Clark County Press, Neillsville,
September 1, 2004, Page 16
Transcribed by Dolores (Mohr) Kenyon.
Index of "Oldies" Articles
Compiled by Dee Zimmerman
Clark County News
The building formerly occupied by La Mouch, as a dwelling, has been moved between Lloyd and Marshalls hardware stores. It is being fitted into a harness shop for P. S. Dudley.
Campbell, Watson & Hummel have opened a wagon, carriage and blacksmith shop opposite the ONeill House barn. They are prepared to do everything in either branch of their business promptly and in the very best manner. The members of this firm are all good workmen and very reliable.
Last Wednesday morning, a hunting party started out from our village with the full determination of doing all in their power to exterminate that short-tailed animal, familiarly call (called) the bear. The gentlemen, who have gone to the wilderness with this laudable end in view, are Jos. Head, E. S. Crossett and R. J. Sawyer. They will be well supplied with ordinance and ammunition, and guarded through the perils of those unexplored wilds, the favorite haunts of the bruin, by Mr. Sawyers yeller pup, Joe.
The town board of Levis has done an excellent job on the roads between the Black River Bridge and Arnolds Creek. They have put them in excellent shape and replaced all the old shaky bridges by substantial new spans.
Last Wednesday night, a man from the country, whose name we did not learn, arrived in town. He rested his weary horned steeds, in the ONeill House barn. After seeing them, as he thought, securely fastened, he retried for the night. But in the morning, he found that one of these Quadrupeds was gone and up to this hour that ox is a wandering refugee, or a victim of misplaced confidence.
The boys at Hewett & Woods are giving the internal arrangements of the brick store a complete overhauling. The general appearance is being greatly improved by the changes made.
Mr. G. A. Lee has gone to New York to select a stock of goods for Hewett & Woods. In a short time, the Brick Store is to have the most complete stock of goods it has ever received. Mr. Lee is fully posted on the wants of their customers.
The important subject of tree planting in the West has received a valuable contribution from the experiments of the St. Paul and Pacific railroad in growing trees along its line. After leaving the Big Woods, the road runs a distance of 100 miles through a region that is treeless with the exception of an occasional limited grove. In the spring of 1873, the plan of cultivating trees along this line, as a protection from both wind and sun, was attempted and the results are most encouraging.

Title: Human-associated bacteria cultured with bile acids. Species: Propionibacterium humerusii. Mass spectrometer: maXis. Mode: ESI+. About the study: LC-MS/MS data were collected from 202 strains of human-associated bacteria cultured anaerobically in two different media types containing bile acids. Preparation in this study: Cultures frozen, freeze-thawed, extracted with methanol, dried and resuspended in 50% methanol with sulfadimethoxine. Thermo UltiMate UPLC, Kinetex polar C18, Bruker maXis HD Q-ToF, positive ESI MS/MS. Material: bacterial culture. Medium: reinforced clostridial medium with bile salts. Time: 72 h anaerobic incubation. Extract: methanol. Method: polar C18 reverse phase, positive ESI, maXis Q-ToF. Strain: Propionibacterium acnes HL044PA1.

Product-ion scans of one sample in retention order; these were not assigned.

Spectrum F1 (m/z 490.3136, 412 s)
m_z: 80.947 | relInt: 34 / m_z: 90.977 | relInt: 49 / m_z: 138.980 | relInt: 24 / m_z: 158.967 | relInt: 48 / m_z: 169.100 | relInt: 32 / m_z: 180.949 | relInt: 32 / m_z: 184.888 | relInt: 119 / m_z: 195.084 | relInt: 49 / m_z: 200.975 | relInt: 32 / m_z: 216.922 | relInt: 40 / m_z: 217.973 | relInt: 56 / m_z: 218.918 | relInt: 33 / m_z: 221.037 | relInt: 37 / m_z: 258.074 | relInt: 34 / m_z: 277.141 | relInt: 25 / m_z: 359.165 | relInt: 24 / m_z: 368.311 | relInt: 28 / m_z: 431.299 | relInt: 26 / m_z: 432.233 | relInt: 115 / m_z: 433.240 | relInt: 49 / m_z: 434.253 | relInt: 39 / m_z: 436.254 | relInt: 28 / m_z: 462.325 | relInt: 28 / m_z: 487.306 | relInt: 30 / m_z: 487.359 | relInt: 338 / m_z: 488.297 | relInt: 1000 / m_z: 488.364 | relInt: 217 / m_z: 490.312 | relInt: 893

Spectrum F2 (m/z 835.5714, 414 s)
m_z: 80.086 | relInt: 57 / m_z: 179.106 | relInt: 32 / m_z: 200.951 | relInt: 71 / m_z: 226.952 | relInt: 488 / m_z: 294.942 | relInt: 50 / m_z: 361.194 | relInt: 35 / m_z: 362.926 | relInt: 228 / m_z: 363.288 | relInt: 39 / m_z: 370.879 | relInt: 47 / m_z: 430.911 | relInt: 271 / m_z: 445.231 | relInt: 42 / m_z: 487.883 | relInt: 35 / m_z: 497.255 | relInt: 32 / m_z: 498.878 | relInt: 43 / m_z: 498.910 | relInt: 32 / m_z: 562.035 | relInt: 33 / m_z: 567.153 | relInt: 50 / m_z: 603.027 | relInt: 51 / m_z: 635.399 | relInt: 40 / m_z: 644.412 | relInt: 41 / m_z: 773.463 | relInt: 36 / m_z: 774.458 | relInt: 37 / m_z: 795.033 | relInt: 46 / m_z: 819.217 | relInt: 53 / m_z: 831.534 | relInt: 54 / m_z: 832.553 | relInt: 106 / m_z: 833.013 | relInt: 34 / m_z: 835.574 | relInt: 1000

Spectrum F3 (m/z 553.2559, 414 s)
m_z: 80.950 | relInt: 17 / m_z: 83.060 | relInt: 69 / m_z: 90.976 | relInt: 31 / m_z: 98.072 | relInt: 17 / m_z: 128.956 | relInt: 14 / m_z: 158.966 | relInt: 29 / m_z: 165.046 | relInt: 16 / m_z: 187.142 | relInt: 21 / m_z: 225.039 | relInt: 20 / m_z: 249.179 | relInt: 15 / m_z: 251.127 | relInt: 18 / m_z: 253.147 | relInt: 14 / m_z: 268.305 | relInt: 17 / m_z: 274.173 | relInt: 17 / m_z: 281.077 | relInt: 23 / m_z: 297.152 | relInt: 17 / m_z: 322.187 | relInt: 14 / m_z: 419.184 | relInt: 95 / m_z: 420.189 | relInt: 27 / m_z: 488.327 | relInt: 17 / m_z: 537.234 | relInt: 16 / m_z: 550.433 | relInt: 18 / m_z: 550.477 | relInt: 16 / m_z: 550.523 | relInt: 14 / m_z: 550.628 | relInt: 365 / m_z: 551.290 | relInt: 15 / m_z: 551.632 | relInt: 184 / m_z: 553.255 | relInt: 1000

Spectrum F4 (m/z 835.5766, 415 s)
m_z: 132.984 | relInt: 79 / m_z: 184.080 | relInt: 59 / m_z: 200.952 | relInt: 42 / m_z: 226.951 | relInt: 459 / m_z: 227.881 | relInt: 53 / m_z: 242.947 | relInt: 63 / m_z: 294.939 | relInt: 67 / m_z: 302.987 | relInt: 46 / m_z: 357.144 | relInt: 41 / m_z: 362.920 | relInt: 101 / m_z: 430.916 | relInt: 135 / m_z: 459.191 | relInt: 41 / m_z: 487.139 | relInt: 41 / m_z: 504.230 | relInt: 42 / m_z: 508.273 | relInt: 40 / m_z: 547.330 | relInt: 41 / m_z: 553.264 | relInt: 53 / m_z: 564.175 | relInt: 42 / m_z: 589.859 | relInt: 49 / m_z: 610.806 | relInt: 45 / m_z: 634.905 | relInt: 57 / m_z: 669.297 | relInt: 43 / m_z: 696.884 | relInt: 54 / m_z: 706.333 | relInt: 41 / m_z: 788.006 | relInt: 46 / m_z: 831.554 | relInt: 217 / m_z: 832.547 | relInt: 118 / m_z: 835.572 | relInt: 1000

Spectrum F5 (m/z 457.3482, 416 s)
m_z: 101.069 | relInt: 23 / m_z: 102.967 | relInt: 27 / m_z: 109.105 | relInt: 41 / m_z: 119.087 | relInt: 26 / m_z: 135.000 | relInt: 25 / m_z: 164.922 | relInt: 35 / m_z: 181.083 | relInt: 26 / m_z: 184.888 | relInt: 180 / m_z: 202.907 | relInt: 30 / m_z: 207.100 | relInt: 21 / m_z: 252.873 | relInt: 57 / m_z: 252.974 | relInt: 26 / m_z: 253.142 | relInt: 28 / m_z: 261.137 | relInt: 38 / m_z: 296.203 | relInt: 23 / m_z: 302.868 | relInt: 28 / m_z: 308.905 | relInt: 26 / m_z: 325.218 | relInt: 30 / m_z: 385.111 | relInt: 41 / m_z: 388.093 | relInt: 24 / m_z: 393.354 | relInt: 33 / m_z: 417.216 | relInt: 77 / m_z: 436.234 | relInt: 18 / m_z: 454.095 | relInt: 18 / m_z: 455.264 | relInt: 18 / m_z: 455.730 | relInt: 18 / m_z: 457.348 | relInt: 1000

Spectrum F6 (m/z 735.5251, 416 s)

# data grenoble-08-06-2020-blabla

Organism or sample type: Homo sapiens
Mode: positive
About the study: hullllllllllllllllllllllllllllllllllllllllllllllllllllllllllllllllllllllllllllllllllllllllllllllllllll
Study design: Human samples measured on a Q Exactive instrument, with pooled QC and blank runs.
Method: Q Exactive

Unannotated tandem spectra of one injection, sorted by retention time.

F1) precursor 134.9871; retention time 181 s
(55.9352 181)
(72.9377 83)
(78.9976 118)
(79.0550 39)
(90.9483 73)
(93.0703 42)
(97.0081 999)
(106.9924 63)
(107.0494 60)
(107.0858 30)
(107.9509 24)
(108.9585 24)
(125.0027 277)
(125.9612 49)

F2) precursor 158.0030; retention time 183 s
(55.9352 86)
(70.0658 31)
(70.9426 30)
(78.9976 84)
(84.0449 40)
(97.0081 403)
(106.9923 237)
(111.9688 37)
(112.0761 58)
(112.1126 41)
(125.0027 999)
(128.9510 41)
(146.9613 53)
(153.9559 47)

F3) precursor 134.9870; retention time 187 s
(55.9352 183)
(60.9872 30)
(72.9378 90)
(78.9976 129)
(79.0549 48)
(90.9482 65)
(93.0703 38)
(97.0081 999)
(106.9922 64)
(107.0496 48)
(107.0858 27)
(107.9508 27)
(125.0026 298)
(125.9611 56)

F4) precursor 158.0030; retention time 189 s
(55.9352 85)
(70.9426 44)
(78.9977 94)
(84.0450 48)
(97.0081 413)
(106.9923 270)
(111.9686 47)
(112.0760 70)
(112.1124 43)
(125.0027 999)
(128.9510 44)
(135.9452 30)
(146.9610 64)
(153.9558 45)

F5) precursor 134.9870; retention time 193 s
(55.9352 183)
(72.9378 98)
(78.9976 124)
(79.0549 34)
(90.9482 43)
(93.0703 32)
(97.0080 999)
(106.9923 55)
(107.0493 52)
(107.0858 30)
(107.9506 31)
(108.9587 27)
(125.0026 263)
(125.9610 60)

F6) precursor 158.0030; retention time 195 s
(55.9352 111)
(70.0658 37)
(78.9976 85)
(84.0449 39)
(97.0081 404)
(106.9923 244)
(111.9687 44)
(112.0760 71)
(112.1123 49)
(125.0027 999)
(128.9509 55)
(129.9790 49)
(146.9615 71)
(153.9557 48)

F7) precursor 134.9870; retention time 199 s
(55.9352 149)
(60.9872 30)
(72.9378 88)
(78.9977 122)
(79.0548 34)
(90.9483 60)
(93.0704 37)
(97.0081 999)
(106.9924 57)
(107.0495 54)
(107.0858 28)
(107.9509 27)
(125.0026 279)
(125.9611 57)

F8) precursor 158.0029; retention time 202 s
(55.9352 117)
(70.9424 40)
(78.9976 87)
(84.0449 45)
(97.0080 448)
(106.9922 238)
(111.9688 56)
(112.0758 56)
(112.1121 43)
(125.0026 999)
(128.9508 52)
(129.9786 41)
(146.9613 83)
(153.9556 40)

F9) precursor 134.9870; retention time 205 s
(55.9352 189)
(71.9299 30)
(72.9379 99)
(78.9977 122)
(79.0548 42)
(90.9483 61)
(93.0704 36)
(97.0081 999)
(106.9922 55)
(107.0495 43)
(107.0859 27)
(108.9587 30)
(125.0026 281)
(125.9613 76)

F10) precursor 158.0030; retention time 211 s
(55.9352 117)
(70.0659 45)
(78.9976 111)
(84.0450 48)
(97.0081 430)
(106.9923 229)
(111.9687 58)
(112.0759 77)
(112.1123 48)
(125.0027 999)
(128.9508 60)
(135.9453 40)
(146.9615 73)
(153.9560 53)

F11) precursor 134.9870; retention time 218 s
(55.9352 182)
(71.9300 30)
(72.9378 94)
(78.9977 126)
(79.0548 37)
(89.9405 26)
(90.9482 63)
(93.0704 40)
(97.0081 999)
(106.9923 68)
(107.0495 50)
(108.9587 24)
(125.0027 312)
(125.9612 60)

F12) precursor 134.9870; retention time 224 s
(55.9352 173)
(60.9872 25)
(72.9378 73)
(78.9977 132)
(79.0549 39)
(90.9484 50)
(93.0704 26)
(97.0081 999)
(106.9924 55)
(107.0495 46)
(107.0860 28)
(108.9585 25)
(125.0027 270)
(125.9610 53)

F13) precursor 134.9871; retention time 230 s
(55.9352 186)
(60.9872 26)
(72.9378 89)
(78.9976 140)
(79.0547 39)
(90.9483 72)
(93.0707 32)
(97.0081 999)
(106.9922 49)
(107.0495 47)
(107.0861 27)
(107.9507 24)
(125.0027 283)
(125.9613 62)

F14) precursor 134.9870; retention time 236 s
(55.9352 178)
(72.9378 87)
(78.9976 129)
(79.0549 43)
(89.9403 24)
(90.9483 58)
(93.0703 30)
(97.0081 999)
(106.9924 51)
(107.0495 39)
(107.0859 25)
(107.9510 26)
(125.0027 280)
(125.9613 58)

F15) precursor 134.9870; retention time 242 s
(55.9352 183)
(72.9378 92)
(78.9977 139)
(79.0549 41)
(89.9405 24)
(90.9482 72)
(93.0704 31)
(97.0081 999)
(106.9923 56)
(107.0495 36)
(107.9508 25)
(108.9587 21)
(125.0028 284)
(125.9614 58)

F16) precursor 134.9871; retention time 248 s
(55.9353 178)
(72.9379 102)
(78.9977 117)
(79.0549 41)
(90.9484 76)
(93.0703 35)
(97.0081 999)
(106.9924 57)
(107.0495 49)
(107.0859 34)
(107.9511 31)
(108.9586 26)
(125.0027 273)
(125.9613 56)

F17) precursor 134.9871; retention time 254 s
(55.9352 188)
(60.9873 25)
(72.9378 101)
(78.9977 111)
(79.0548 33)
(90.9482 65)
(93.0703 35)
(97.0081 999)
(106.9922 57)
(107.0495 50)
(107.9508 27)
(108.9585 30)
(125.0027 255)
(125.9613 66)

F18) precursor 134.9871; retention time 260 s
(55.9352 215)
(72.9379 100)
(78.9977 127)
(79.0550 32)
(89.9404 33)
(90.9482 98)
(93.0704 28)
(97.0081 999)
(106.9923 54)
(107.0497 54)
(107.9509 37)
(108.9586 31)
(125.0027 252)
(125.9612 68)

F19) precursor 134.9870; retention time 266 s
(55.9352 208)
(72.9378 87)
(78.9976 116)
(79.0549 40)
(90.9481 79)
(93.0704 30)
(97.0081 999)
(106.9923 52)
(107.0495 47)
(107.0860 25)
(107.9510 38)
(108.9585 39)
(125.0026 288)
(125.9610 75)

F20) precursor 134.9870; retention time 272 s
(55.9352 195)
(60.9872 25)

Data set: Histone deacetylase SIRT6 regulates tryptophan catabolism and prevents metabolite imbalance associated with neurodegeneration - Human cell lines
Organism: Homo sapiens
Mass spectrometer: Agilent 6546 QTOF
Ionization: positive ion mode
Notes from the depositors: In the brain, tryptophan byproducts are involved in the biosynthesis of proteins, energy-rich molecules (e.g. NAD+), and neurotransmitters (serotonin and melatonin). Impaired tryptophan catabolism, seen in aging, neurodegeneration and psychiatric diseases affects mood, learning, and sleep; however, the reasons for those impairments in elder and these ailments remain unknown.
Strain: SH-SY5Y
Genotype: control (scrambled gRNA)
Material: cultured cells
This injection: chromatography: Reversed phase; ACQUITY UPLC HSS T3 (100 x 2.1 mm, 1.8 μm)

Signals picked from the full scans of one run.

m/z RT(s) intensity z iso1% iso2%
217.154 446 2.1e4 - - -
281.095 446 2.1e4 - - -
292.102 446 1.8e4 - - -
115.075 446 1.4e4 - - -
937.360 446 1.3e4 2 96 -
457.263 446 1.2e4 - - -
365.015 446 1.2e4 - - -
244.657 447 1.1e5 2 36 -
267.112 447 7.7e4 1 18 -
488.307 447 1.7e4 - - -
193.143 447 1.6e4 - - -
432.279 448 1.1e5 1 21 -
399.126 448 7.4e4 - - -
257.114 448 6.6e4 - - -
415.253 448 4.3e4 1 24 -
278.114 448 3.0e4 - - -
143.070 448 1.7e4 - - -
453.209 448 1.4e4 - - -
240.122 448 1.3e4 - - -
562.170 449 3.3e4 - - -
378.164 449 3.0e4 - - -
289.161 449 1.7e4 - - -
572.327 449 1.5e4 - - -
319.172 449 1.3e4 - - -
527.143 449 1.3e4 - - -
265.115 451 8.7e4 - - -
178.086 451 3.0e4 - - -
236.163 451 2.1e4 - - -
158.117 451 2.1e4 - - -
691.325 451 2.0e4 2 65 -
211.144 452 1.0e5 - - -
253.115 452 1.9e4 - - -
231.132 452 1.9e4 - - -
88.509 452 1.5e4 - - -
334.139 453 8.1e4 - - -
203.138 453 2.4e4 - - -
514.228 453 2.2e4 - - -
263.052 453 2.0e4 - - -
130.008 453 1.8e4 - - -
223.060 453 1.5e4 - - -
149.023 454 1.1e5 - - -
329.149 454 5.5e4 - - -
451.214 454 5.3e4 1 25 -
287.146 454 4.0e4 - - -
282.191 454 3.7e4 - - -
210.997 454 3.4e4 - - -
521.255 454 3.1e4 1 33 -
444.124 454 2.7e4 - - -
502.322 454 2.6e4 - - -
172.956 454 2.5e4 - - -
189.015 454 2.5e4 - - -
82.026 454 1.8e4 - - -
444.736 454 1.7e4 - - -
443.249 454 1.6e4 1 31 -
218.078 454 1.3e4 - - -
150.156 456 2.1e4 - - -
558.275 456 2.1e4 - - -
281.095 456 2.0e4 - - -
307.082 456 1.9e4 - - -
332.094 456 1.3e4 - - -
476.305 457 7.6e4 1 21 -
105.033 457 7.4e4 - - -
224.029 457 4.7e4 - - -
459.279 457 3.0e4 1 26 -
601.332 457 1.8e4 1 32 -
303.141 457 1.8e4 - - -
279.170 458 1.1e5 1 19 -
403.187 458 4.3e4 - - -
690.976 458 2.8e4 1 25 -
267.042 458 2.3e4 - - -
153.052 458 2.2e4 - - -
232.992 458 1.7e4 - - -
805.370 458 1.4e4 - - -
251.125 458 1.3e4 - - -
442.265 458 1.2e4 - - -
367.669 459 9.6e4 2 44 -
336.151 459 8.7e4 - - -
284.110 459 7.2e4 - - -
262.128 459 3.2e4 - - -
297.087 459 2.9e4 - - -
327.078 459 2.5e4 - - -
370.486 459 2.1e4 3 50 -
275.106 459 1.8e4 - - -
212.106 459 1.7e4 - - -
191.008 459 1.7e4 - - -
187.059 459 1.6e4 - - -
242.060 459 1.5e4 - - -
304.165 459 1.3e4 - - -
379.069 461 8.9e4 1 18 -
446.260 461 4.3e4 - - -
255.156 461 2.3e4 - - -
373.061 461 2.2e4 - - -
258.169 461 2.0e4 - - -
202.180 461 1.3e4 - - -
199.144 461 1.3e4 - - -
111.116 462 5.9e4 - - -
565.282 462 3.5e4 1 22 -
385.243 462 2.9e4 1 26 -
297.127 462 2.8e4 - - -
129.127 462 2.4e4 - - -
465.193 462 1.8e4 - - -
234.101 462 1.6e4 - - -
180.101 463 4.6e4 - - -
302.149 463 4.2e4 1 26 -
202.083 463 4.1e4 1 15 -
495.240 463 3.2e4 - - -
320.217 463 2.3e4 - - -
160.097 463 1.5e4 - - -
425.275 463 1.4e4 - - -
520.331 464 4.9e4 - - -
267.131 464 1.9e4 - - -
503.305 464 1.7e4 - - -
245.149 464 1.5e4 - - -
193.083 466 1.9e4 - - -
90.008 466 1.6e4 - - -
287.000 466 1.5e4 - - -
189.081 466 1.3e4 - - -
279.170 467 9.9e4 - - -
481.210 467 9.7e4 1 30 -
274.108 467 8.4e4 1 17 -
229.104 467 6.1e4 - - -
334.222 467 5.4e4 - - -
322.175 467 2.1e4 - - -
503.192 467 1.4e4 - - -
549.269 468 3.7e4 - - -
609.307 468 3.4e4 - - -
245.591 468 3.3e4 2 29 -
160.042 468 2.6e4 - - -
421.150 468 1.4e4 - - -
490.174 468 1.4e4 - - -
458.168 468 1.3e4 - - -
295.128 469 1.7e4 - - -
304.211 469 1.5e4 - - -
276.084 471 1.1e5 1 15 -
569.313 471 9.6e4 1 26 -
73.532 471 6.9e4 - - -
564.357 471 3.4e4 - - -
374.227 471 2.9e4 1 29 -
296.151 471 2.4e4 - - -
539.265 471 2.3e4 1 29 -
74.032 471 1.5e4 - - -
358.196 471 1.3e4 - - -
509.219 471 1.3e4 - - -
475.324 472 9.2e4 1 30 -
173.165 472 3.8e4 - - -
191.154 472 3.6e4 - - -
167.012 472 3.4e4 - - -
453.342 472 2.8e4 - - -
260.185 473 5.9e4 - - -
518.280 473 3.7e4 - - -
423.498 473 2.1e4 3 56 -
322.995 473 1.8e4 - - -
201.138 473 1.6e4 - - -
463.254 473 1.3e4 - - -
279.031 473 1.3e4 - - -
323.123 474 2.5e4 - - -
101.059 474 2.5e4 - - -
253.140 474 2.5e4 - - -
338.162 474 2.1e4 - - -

Farm and Household advice of 1874:
If every farmer and farmers son would plant one tree each and every year as the farmers wife and daughter would also cultivate half a dozen flowers each year, how much brighter the country would be.
In Connecticut, a worn-out field was 50 years ago planted in timber. The field has yielded ten cords of lumber per year and fencing for the farm for 20 years past. Also, last year when cleared produced 50 cords per acre.
According to a French veterinary surgeon, if the inside of the ears and other exposed parts of horses are painted with a few drops of the empyreumatic oil of juniper, flies will not annoy them as the odor is unendurable to the tormentors.
To cure sleeplessness, let the full meal come in the middle of the day. Two hours after it has been taken, walk three or four miles. Eat a light, easily digested supper and pass the succeeding hours until bedtime in a way agreeable, but not exciting. Avoid causes of worry and sleep in a fresh bed and a well-ventilated room.
For a paste for wallpaper, take a gallon of water and bring to a boil in a kettle. Stir up one quart of flour in cold water, strain through a sieve, so as to have no lumps init and slowly add to the boiling water, stirring as it is added. Then, add one teacup full of West India molasses. Let it boil up once and remove from the fire, stirring it up occasionally until cool. This makes a very adhesive paste and moisture in the room will not dampen through the paper.
P. M. Warlum was awarded the plumbing contract last week on the new Globe CCC camp, which is being established northwest of Globe.
The Pacific Film Production Co. started photographing business places in Neillsville, this week. The movies will be shown at Adlers Theater sometime after Sept. 1.
The following marriage licenses were recently issued in Clark County: